The process described above for longer messages is called “concatenation”, or sometimes “linked messages”. Different networks have different rules about how many messages they will link together when they are sent. So you might send 456 characters in a “single” message from fastsms, but if the network your recipient is on doesn’t support it, they’ll get three separate messages.
User data header (UDH)
If you’re the type that likes maths, you may have noticed that 160 times 3 is 480. Not 456. This difference is because concatenated messages require additional data to be sent so the recipient can put them back together. This data is sent in the UDH. It includes information about the sender and also the message sequencing.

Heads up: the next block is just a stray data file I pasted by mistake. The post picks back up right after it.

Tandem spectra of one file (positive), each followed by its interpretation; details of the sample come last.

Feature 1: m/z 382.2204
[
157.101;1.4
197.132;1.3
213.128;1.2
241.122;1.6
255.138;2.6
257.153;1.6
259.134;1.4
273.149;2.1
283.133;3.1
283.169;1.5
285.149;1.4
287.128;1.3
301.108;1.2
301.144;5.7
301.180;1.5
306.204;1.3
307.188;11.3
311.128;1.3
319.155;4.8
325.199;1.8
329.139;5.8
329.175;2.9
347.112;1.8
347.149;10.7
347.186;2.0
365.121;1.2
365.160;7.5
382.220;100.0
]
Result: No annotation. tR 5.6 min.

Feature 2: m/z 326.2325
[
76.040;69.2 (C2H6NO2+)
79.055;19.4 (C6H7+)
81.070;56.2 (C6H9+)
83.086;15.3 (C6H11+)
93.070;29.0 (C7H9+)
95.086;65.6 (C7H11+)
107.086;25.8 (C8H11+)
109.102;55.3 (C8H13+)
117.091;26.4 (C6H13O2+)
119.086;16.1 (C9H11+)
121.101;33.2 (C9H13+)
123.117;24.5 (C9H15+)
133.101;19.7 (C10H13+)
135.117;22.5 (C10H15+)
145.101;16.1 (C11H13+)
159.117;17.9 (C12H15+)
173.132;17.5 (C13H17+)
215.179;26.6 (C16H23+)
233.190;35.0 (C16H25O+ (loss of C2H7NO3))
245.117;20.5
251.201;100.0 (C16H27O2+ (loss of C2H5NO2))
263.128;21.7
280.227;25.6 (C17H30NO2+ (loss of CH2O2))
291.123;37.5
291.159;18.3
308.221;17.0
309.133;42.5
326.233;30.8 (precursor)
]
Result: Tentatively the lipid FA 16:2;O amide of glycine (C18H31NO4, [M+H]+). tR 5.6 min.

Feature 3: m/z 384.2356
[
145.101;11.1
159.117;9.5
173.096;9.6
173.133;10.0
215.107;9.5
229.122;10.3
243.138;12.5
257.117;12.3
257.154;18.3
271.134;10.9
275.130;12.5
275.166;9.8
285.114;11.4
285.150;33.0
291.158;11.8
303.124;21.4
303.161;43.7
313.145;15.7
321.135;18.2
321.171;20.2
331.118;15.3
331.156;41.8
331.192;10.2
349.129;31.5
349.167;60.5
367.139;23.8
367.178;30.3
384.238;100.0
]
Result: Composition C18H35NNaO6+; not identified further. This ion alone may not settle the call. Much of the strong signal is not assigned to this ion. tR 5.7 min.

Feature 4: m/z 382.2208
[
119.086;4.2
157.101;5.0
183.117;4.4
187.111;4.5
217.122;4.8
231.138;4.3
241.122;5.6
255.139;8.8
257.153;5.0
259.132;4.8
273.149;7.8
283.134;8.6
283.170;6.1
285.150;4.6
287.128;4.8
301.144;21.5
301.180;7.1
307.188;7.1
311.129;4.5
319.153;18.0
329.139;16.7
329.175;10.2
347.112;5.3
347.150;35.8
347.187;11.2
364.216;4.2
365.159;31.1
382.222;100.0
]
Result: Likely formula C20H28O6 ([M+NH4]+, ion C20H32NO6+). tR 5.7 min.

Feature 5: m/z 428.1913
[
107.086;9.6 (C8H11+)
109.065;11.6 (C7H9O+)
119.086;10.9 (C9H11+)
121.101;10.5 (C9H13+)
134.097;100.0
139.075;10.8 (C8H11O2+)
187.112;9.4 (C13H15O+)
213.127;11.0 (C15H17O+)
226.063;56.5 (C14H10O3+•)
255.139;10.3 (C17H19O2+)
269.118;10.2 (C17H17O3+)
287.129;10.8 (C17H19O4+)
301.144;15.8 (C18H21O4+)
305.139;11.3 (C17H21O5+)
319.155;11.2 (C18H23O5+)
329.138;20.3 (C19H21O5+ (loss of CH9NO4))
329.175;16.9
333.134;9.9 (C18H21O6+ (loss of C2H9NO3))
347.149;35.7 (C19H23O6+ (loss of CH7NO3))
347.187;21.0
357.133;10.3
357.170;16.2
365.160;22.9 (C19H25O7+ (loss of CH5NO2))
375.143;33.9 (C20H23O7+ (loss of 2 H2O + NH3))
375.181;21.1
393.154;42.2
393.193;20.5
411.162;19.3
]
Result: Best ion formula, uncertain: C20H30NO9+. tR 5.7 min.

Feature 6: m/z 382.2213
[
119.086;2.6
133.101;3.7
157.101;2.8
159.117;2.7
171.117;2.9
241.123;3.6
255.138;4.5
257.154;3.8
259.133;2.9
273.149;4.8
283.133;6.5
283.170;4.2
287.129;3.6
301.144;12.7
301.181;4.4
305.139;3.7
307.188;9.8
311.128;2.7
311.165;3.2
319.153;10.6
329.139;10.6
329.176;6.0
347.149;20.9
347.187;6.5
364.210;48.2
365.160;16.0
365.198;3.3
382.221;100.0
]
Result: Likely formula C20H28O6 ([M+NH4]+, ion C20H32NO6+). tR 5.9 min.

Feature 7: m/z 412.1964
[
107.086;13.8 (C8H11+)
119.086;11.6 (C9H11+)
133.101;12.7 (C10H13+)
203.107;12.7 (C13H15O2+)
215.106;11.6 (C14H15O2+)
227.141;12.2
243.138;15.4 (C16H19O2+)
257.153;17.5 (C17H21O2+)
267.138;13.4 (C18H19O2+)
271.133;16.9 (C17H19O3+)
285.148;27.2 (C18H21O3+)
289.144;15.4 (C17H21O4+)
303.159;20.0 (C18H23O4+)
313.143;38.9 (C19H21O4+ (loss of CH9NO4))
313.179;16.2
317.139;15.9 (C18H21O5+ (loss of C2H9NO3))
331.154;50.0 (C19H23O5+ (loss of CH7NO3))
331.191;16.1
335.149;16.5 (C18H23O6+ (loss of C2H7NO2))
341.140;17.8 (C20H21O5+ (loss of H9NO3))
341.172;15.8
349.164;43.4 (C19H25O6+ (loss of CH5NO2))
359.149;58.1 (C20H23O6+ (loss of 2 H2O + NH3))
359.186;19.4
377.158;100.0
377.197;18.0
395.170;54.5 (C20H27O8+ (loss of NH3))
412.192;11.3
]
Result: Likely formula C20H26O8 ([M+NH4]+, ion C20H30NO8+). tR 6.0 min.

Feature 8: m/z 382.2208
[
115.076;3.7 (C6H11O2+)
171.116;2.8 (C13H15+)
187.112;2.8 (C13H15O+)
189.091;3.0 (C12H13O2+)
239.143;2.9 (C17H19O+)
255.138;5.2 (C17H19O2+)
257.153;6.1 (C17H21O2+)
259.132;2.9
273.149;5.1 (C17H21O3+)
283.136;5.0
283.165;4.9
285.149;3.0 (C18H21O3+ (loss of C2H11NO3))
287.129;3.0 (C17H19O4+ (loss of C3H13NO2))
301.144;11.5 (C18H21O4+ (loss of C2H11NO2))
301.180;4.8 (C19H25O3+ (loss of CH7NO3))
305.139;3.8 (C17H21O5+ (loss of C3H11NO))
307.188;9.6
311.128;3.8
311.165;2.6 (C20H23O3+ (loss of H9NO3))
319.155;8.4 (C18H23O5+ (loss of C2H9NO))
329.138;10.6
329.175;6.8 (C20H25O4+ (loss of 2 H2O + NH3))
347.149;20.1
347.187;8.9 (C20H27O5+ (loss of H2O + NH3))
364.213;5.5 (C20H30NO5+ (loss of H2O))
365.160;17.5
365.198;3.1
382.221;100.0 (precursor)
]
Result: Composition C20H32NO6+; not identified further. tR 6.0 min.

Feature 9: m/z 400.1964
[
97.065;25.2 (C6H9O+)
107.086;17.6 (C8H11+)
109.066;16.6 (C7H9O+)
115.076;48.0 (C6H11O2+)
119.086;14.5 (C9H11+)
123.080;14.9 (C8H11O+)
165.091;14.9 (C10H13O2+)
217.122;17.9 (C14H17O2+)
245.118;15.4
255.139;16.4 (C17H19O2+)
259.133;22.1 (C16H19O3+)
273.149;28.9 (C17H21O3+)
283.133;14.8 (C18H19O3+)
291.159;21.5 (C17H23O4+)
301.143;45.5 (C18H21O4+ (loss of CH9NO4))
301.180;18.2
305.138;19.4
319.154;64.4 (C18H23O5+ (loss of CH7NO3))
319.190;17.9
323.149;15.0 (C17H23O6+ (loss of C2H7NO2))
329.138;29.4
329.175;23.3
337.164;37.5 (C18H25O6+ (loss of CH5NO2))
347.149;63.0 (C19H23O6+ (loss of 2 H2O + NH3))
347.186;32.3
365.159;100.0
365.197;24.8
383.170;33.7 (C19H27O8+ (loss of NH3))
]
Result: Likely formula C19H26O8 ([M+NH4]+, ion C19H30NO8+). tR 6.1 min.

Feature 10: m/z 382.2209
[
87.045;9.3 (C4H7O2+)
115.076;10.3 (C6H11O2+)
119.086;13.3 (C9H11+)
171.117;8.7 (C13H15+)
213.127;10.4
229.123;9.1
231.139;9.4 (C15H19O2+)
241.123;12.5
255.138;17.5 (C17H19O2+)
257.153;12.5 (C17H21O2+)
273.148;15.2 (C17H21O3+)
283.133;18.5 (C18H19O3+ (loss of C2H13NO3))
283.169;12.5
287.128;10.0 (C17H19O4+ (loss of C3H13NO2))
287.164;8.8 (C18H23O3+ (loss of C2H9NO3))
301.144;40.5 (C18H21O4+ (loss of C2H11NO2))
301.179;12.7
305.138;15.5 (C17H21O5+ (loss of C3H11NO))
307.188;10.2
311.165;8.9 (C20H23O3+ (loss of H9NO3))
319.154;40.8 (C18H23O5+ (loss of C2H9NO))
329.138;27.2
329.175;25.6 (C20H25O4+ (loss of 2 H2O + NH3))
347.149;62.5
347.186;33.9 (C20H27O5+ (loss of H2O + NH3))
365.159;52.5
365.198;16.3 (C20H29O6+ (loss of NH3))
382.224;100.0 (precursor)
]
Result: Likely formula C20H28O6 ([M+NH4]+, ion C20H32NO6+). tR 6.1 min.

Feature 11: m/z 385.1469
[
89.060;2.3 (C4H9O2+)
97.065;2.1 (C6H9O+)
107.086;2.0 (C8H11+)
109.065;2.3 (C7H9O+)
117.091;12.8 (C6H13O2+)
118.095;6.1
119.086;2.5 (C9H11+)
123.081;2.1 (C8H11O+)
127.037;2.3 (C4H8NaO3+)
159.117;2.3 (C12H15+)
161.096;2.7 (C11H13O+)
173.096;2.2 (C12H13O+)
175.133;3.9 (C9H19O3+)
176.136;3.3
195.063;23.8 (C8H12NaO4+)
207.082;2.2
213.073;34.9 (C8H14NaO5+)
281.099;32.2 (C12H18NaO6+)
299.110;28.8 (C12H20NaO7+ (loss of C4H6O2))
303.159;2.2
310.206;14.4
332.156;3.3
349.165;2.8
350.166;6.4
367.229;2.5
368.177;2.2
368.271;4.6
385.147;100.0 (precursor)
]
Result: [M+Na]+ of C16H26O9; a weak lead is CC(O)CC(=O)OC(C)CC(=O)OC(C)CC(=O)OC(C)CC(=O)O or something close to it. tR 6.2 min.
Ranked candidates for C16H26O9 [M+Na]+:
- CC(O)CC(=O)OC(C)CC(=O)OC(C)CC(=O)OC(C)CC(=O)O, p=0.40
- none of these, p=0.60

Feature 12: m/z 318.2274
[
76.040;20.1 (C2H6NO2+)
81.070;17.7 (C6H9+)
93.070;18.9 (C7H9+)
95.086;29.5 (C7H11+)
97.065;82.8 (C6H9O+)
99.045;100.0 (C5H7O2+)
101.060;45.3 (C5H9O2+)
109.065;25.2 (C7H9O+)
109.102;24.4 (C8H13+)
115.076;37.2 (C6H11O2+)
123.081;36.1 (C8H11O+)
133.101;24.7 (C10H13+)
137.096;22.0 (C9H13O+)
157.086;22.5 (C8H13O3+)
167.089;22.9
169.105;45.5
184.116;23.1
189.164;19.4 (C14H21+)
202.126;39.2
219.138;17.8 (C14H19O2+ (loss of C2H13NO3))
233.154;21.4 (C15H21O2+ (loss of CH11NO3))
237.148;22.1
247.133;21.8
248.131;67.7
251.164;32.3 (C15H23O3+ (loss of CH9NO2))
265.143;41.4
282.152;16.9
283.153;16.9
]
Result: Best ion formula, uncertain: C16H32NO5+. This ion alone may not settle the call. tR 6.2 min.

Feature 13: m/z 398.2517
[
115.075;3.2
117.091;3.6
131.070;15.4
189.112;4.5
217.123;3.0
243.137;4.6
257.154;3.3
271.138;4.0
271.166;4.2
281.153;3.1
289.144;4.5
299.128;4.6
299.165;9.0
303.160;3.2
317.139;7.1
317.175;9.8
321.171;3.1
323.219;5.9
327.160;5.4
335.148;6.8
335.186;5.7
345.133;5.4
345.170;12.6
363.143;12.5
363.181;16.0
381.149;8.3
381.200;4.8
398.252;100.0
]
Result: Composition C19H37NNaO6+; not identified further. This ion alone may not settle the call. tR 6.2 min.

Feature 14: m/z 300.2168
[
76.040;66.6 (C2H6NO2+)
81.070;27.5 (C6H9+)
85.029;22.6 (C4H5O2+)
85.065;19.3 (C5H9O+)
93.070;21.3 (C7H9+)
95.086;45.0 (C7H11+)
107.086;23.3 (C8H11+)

So if you send a full 456 characters, the first 160 characters, minus what’s needed for the UDH will be sent out. The UDH will say this is message number 1 of 3 from sender xyz. Well, it will say that in encrypted computer speak (bits). The next one will update the UDH to say number 2 of 3 and so on.
When the messages reach the other end, the mobile will read the headers and put the messages in order into one single message – unless they are a network that doesn’t support it. But most do these days so feel free to chat up to 456 characters. Just remember it counts as three messages sent in your account.
Choosing a recipient is something even more simple than choosing a text label or VMN right? Generally, yes. But you also have options. NetMessenger has five different ways to enter a recipient, or more than one recipient at a time.